Science is everywhere around us, and researchers or scientists make new steps towards technological development every day. Now MIT, one of the most successful and known – for a good reason – universities around the globe in the fields of science, presents a new humanoid robot that is unlike any other that has been presented so far.
One of the most significant difficulties that the scientific community has trouble dealing with when it comes to the construction of humanoid robots, is the imitation of human reflexes. And that is why Hermes (the robot’s name) is different than anything similar that has been presented until this day. Hermes is very good at imitating human reflexes. That is achieved through the human with which the robot is connected something that allows it to copy the human’s moves. In fact, through a joystick-like device Hermes showed the ability to make even harder, more sophisticated moves that require the use of hands and fingers.
As it is mentioned on Popular Science”, Joao Ramos, a PhD student, describes the whole project as an effort to get a human, on a robot’s mind. And due to that statement, many sci-fi fans, have already imagined Hermes as a gigantic robot like the ones shown in the movie Pacific Rim, operated by specially trained pilots using army drones. Well it might not be accurate but it is definitely very interesting!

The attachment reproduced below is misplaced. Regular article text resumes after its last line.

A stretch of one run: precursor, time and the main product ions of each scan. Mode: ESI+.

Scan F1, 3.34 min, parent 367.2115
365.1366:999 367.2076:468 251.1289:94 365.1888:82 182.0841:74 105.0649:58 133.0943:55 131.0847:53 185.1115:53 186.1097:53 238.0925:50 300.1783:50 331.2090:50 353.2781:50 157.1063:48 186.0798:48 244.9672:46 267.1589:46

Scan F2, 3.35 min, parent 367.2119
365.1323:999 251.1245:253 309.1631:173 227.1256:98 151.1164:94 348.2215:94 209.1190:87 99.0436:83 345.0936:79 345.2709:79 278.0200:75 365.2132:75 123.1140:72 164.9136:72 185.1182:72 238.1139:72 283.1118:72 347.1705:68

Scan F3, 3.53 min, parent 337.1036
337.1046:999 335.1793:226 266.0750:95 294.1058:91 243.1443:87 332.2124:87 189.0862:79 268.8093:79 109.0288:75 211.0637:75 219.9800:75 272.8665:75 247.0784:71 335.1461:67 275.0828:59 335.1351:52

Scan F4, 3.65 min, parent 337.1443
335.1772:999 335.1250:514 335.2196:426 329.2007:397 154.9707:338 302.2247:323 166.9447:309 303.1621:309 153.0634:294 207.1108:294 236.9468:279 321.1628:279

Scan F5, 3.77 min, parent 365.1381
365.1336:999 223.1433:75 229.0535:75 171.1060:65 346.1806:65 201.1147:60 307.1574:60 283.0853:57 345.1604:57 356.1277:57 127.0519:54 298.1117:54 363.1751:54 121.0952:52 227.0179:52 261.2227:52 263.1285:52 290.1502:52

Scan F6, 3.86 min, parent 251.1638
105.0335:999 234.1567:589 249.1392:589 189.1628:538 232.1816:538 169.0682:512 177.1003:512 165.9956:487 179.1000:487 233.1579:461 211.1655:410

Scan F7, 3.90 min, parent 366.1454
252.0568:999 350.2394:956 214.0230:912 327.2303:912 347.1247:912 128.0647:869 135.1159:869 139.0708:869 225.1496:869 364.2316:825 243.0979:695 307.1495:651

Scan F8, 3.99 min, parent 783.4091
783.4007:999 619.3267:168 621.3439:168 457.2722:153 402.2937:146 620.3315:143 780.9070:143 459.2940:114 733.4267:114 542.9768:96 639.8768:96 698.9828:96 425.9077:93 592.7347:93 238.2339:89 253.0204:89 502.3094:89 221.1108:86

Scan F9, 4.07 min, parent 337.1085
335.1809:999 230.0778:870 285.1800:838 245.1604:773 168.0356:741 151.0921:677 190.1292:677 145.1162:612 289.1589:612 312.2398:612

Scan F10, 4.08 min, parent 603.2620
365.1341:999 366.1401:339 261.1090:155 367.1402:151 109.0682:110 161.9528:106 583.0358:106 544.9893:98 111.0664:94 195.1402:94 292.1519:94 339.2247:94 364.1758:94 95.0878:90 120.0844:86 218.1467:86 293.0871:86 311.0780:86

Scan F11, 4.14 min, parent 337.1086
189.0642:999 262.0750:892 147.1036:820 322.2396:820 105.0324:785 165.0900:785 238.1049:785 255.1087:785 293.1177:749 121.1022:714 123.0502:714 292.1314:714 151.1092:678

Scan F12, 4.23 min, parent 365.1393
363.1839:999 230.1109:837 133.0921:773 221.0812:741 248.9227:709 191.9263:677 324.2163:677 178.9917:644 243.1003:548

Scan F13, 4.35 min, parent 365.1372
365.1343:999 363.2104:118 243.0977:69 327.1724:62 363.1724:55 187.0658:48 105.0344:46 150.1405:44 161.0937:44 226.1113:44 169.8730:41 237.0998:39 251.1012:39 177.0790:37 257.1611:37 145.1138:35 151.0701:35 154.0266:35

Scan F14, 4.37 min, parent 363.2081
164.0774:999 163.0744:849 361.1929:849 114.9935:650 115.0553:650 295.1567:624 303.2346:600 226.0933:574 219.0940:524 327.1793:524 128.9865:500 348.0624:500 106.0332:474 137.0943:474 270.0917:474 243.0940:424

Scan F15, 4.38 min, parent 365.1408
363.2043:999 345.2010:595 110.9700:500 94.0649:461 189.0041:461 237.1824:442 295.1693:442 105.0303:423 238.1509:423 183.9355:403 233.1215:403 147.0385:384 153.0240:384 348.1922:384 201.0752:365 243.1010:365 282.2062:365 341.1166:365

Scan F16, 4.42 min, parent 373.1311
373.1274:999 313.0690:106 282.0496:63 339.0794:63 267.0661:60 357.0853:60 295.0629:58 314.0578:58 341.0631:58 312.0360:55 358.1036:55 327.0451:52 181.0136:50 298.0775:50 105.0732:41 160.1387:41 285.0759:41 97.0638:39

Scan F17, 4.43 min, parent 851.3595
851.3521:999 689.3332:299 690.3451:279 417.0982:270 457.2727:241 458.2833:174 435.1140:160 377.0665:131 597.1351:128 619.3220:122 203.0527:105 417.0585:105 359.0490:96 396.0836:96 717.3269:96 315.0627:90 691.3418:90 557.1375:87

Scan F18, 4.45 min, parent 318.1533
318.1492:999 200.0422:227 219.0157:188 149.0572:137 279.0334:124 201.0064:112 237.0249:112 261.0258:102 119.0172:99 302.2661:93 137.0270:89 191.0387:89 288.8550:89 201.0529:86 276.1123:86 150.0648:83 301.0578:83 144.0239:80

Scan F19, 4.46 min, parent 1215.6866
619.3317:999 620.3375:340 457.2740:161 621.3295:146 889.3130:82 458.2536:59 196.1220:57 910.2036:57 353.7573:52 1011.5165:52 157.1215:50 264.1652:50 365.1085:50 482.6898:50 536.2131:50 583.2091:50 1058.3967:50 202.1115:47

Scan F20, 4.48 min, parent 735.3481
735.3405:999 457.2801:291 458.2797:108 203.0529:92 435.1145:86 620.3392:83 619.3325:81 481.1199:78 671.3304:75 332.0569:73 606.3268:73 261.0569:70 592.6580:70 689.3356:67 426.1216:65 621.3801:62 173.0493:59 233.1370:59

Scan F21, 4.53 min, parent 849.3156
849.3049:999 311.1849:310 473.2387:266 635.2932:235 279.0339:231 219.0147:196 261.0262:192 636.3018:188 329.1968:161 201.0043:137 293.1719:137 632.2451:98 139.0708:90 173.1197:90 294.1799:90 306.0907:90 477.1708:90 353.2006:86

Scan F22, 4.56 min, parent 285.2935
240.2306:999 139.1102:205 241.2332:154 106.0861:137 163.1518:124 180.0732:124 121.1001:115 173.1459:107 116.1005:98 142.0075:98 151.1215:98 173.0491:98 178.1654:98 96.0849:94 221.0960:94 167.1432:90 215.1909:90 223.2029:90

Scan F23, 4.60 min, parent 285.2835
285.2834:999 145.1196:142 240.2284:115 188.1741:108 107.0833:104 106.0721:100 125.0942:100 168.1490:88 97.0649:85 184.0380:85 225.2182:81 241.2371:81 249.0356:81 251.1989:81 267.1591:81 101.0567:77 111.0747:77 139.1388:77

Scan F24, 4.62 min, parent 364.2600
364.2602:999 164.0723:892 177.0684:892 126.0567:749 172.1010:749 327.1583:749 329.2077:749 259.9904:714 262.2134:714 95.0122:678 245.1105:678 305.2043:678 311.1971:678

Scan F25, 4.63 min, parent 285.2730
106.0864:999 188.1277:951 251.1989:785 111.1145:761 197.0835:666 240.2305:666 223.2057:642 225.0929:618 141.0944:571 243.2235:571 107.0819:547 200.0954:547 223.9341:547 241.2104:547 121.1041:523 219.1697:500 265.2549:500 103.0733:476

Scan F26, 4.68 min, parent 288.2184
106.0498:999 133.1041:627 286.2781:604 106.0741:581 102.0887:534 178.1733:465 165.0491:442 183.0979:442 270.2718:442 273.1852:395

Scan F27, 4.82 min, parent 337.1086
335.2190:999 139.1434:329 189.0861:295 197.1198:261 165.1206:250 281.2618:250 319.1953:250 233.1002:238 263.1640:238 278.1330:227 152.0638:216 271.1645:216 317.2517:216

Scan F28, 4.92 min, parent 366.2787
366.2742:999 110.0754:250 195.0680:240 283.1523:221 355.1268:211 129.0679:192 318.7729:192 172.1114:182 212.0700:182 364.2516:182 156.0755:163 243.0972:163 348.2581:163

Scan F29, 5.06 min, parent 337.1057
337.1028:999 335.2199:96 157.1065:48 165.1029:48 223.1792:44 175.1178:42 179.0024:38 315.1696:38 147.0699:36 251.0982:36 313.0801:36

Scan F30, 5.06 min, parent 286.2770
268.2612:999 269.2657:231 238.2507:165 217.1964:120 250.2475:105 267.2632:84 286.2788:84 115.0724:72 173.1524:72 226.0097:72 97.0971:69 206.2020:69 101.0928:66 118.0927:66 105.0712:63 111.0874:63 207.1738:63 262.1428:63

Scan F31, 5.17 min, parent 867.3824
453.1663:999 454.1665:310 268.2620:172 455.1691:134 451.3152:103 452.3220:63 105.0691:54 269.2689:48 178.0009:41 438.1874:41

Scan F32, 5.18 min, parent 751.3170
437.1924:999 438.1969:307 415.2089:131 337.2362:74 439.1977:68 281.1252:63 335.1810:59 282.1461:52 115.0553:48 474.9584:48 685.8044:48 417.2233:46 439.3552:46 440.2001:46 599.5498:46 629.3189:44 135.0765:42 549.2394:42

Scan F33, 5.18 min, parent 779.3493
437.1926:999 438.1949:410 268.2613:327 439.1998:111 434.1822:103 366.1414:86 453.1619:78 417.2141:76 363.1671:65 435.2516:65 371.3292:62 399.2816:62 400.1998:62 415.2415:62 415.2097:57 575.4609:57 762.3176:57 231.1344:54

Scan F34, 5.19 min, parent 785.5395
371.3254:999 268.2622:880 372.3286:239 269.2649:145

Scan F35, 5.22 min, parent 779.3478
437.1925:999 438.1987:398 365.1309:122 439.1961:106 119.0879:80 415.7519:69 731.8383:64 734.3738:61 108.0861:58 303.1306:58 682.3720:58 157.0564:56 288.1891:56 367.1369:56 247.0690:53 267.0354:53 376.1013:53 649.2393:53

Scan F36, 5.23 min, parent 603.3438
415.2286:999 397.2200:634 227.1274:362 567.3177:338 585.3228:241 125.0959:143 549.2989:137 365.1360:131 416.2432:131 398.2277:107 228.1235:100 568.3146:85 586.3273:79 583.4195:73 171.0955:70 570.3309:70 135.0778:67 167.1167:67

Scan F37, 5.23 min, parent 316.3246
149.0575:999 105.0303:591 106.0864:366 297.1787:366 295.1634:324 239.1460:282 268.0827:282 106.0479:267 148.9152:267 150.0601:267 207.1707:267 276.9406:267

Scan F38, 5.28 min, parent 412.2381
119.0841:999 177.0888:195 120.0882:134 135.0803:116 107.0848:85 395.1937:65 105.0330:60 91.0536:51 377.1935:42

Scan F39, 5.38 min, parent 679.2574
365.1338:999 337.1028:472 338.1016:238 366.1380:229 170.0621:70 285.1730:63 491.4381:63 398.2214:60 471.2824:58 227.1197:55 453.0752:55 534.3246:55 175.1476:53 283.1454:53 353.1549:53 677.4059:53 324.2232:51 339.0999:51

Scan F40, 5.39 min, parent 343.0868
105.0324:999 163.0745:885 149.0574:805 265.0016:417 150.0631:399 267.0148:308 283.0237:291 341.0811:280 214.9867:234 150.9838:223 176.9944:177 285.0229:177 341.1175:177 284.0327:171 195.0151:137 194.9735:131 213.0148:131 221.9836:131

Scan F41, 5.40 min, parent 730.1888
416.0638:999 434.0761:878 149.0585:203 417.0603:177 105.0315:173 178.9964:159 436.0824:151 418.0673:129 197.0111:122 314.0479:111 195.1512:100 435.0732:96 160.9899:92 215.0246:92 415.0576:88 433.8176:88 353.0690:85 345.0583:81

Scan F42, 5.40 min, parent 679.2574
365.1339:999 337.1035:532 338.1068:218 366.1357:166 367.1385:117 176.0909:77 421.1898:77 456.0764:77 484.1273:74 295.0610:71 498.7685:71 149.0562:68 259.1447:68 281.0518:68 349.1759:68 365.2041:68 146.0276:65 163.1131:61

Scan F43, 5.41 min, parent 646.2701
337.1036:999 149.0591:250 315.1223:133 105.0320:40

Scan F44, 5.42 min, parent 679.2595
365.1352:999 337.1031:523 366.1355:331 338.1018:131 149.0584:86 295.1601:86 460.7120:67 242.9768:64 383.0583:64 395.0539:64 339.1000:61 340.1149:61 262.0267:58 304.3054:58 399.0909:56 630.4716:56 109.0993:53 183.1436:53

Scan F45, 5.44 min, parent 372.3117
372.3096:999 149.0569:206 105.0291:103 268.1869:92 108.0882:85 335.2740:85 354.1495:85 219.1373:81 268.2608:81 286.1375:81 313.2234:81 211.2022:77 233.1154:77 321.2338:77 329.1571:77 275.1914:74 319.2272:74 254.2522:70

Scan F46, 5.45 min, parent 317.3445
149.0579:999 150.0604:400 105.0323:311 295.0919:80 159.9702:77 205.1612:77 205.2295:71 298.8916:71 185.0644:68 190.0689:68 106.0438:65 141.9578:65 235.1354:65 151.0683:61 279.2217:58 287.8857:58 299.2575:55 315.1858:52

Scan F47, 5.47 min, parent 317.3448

Now in the real world however, Hermes is designed so that he can correspond to situations where humans fail to do so. For example, thanks to the robot’s strength – Hermes is obviously much stronger than any human – it could be sent to help in rescue operations and save people as well as precious resources that would by spent for the operation otherwise.
The concept for the use of this complicated humanoid, is that the operator will be able to move the robot from a screen. And while this might seem pretty wicked advanced on its own, researchers believe that it’s only the beginning. In the near future, Hermes could very likely have autonomy and self-control of his movements, as programmers want to make sure that he will keep his functionality even in case the connection with the operator is lost.
Albert Wang, another PhD student and coworker of Joao Ramos, says: “The human’s still going to provide that creativity, that problem-solving and that large-scale coordination of all the joints, but we’ve designed the robot to be stronger than a person, so we’d imagine that in the future we want to merge some level of autonomous control along with the human’s intelligence.”